A suicide bomb attack targeted a police checkpoint on Friday in east Lebanon on the Beirut-Damascus highway, killing one police officer and wounding 33 people, the Daily Starreported.
The attack took place shortly after security forces (ISF) raided a Beirut hotel, detaining 17 terror suspects and one on the loose, allegedly linked to a plot to assassinate Speaker of Parliament Nabih Berri. Although 13 of the suspects were released again, four remain detained with suspected ISIS associations. As analysts told the Lebanese newspaper The Daily Star, “Lebanon is poised for a new wave of bombings linked to the turmoil in Iraq and Syria.”
General Security chief Maj. Gen. Abbas Ibrahim said he barely escaped an attack in Dahr al-Baidar when a bomb detonated merely 200 meters away from his convoy. “The explosion in Dahr al-Baidar occurred moments after my convoy passed through the checkpoint,” Ibrahim told a local television station.
At a recent security meeting, chaired by Prime Minister Tammam Salam, Interior Minister Nouhad Machnouk said Lebanese security agencies were “prepared to confront terrorism in Lebanon,” adding that “Western intelligence had warned authorities of a possible imminent attack,” the Daily Star reported. It also called for “full coordination among all security forces in suppressing crimes, arresting wanted persons and in processing sensitive security files.”
Earlier this month, as the Al-Qaeda-inspired Islamic State of Iraq and Greater Syria (ISIS) or ISIL in Iraq gained ground, Lebanon has seen repercussions across the political landscape, in a country already experiencing heated domestic crises revived by the neighbouring Syrian civil war spilling over onto its land. A security source told the newspaper that security agencies had received intelligence that ISIS members were preparing a suicide attack in Lebanon.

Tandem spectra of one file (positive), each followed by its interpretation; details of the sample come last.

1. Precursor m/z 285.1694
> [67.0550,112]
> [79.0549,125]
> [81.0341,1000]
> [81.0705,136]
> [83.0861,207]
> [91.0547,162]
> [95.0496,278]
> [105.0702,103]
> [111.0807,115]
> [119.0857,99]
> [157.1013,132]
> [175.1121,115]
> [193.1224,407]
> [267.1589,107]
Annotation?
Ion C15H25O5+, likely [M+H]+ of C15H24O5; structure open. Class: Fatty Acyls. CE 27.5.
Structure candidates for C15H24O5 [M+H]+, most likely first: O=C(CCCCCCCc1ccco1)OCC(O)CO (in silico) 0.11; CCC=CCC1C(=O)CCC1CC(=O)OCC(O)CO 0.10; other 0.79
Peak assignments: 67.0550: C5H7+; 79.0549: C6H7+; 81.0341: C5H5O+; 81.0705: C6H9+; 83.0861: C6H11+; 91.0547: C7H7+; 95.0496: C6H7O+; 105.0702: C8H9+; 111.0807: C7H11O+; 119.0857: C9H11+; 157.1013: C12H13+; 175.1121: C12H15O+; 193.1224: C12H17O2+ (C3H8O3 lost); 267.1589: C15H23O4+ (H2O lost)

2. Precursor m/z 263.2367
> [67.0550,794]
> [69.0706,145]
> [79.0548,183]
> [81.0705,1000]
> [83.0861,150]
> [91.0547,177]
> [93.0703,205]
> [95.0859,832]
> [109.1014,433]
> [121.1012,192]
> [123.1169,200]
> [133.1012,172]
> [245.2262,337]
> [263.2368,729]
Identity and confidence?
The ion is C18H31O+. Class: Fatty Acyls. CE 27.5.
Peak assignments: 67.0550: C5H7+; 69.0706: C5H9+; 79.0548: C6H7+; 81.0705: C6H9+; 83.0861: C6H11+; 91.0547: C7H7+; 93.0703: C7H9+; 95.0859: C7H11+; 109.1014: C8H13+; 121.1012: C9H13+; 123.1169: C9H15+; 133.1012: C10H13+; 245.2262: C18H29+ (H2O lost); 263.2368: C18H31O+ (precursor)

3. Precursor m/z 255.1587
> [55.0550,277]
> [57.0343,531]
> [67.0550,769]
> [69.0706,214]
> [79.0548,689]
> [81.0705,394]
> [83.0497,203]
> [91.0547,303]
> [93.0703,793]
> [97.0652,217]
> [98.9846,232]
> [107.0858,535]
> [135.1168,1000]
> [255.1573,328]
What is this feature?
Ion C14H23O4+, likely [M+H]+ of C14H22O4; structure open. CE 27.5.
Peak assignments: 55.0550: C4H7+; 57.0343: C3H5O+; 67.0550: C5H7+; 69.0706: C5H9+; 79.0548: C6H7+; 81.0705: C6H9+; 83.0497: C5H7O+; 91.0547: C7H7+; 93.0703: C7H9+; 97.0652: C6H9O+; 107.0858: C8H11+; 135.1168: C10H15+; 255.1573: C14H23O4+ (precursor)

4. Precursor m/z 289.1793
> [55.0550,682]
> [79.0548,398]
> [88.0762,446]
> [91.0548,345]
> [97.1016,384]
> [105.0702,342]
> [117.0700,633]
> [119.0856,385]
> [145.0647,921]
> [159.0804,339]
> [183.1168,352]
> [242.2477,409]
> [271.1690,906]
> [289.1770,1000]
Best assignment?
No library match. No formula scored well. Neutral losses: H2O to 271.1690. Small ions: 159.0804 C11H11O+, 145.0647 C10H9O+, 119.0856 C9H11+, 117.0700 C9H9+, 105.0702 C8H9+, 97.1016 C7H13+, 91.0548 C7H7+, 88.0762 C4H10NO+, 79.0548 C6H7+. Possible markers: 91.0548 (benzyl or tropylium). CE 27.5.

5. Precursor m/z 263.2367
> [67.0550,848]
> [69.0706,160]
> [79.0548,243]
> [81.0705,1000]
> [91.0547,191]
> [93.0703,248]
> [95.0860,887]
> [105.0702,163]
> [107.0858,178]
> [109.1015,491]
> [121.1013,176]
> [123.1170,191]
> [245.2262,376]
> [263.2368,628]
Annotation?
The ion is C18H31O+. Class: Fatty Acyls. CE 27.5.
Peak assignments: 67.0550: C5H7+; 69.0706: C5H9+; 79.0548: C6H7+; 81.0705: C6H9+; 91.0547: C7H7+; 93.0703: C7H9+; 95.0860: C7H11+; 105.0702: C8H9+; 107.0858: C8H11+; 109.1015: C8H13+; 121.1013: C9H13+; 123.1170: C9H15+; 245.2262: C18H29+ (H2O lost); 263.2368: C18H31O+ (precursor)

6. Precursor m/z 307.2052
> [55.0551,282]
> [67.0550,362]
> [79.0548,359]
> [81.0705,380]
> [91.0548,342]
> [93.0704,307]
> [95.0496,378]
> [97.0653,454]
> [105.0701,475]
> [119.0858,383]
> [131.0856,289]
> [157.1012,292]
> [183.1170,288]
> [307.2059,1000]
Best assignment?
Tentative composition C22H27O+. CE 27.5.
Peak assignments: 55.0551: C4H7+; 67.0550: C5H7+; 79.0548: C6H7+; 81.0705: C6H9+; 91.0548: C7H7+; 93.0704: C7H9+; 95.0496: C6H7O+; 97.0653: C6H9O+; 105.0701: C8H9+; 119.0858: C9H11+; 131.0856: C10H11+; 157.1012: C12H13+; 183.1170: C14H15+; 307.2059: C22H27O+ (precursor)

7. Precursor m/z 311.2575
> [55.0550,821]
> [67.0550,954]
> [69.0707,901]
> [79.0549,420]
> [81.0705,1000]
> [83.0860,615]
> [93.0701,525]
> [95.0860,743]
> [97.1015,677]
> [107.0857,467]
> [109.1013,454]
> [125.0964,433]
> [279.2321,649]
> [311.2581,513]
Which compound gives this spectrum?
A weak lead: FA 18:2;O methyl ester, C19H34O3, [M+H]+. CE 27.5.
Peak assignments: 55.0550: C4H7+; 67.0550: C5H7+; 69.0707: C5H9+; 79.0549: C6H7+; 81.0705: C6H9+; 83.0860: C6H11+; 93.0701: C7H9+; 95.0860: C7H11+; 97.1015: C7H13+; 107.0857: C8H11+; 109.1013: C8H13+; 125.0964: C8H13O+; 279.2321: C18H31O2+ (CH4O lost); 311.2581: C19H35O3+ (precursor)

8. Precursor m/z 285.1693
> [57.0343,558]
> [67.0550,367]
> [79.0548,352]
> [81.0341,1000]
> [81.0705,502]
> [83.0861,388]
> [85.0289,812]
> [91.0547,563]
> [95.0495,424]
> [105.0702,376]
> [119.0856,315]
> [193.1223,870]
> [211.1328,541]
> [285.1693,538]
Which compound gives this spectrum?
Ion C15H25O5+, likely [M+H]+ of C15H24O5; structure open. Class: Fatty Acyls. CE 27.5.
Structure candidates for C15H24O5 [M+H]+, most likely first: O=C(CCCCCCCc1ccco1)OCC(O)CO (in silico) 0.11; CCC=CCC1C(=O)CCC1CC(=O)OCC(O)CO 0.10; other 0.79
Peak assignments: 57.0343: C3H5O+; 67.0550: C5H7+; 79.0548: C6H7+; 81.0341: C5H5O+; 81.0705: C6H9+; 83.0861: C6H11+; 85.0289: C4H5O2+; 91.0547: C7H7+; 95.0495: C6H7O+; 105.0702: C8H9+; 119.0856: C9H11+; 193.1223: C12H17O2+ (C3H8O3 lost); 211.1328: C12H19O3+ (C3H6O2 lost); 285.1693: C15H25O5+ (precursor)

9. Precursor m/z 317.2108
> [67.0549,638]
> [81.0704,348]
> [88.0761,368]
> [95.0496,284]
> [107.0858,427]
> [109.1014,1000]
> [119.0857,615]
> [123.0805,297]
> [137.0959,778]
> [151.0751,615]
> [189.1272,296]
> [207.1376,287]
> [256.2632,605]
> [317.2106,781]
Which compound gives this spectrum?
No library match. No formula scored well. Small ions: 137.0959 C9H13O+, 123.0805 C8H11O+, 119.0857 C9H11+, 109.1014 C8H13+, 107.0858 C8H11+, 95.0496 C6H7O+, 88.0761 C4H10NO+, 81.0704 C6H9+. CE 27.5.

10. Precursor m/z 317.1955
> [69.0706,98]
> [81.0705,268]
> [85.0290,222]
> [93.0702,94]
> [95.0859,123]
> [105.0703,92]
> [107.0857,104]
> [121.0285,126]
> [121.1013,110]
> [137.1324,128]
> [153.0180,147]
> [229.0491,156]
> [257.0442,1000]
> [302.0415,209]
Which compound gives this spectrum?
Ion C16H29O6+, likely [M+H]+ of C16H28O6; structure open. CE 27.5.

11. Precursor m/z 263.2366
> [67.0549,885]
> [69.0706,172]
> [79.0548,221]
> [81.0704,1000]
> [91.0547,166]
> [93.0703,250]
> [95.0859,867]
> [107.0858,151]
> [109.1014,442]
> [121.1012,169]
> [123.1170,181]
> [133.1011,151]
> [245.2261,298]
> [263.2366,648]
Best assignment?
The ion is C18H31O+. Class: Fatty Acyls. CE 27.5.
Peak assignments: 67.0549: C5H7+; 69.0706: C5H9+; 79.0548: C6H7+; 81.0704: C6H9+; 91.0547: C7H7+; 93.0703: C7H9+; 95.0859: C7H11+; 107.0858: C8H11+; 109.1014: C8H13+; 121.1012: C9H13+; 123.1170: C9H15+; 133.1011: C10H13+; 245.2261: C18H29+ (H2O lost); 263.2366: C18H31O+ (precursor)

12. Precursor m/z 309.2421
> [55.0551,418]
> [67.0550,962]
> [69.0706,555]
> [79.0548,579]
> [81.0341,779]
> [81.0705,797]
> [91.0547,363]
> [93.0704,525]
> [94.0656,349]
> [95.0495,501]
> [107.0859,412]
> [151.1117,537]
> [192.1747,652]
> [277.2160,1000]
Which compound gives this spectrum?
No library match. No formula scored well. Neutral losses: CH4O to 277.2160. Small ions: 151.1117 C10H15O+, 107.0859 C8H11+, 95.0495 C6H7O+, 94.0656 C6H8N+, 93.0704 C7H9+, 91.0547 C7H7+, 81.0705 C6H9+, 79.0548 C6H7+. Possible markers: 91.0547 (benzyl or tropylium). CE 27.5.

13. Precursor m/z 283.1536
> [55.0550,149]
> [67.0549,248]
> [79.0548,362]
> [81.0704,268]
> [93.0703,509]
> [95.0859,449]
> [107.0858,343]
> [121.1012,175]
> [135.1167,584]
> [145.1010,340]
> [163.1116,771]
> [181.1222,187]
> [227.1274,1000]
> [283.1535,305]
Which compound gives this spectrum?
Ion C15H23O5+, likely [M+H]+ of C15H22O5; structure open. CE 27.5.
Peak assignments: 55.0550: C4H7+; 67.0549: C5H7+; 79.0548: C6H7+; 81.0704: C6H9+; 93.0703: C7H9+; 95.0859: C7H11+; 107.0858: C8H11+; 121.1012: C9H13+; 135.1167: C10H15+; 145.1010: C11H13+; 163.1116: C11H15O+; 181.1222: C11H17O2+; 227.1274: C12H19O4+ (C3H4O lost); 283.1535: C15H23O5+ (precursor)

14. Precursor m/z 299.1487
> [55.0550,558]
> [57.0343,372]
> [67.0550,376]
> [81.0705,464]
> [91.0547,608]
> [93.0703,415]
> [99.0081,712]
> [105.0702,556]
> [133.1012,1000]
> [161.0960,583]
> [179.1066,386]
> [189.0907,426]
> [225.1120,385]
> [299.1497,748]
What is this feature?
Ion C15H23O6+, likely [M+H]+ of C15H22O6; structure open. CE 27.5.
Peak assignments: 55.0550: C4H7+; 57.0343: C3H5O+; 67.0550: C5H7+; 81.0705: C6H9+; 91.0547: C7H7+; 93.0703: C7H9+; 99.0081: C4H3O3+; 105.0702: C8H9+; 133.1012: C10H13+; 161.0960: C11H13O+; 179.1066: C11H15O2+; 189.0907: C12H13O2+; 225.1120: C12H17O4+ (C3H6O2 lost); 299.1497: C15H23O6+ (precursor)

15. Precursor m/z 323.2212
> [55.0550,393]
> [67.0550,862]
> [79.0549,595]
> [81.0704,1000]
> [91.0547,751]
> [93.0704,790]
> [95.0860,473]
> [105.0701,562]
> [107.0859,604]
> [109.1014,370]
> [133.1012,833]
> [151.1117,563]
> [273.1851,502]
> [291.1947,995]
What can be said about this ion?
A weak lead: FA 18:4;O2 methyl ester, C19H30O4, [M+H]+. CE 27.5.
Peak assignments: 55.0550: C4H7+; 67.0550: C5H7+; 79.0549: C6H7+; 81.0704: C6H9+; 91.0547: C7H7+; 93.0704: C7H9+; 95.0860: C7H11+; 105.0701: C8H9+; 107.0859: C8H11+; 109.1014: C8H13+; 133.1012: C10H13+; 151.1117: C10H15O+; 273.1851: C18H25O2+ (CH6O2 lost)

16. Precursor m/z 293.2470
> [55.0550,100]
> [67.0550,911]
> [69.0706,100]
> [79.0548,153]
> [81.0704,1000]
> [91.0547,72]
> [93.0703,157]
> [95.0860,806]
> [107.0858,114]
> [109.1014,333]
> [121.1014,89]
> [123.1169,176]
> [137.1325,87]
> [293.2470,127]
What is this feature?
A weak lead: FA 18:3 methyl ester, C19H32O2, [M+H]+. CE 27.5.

“Today’s attack in Dahr al-Baidar is a message from ISIS that the battle is not limited only to Iraq, but it will also stretch to Syria and Lebanon,” Sami Nader, a professor of economics and international relations at Université St. Joseph, told The Daily Star. He said the hope of the ISIS battle is in the “Levant arena” which, in the militant group’s ideology includes Syria, Iraq, Jordan, Palestine and Lebanon.
“Following ISIS’s recent military gains in Iraq, Lebanon is facing the threat of Iraqization if real measures are not taken to shield the country from a spillover of the war in Iraq,” Nader said. Among these measures, he said, is “inclusive domestic politics with the participation of former Prime Minister Saad Hariri, filling the presidential vacuum with the election of a new president and forming a new government to face tough political, economic and security challenges.”
Analyst Qassem Kassir explained how the attack “indicated that ISIS has decided to open the Lebanon front basking on the glory of its military advances in Iraq.” Lebanon has always been targeted by militant, takfiri and jihadist groups and according to Kassir, “these groups, which went underground following the Lebanese Army’s successful campaign to crack down on terror organizations, might move now to carry out terror attacks emboldened by ISIS’ gains in Iraq,” he warned.
The Daily Star reported that ISIS and other Al-Qaeda-linked groups have already claimed responsibility for the deadly car bombings and suicide attacks that targeted areas in Beirut’s southern suburbs earlier this year, as well as the Bekaa Valley region where Hezbollah enjoys wide support in response to the party’s military intervention in Syria.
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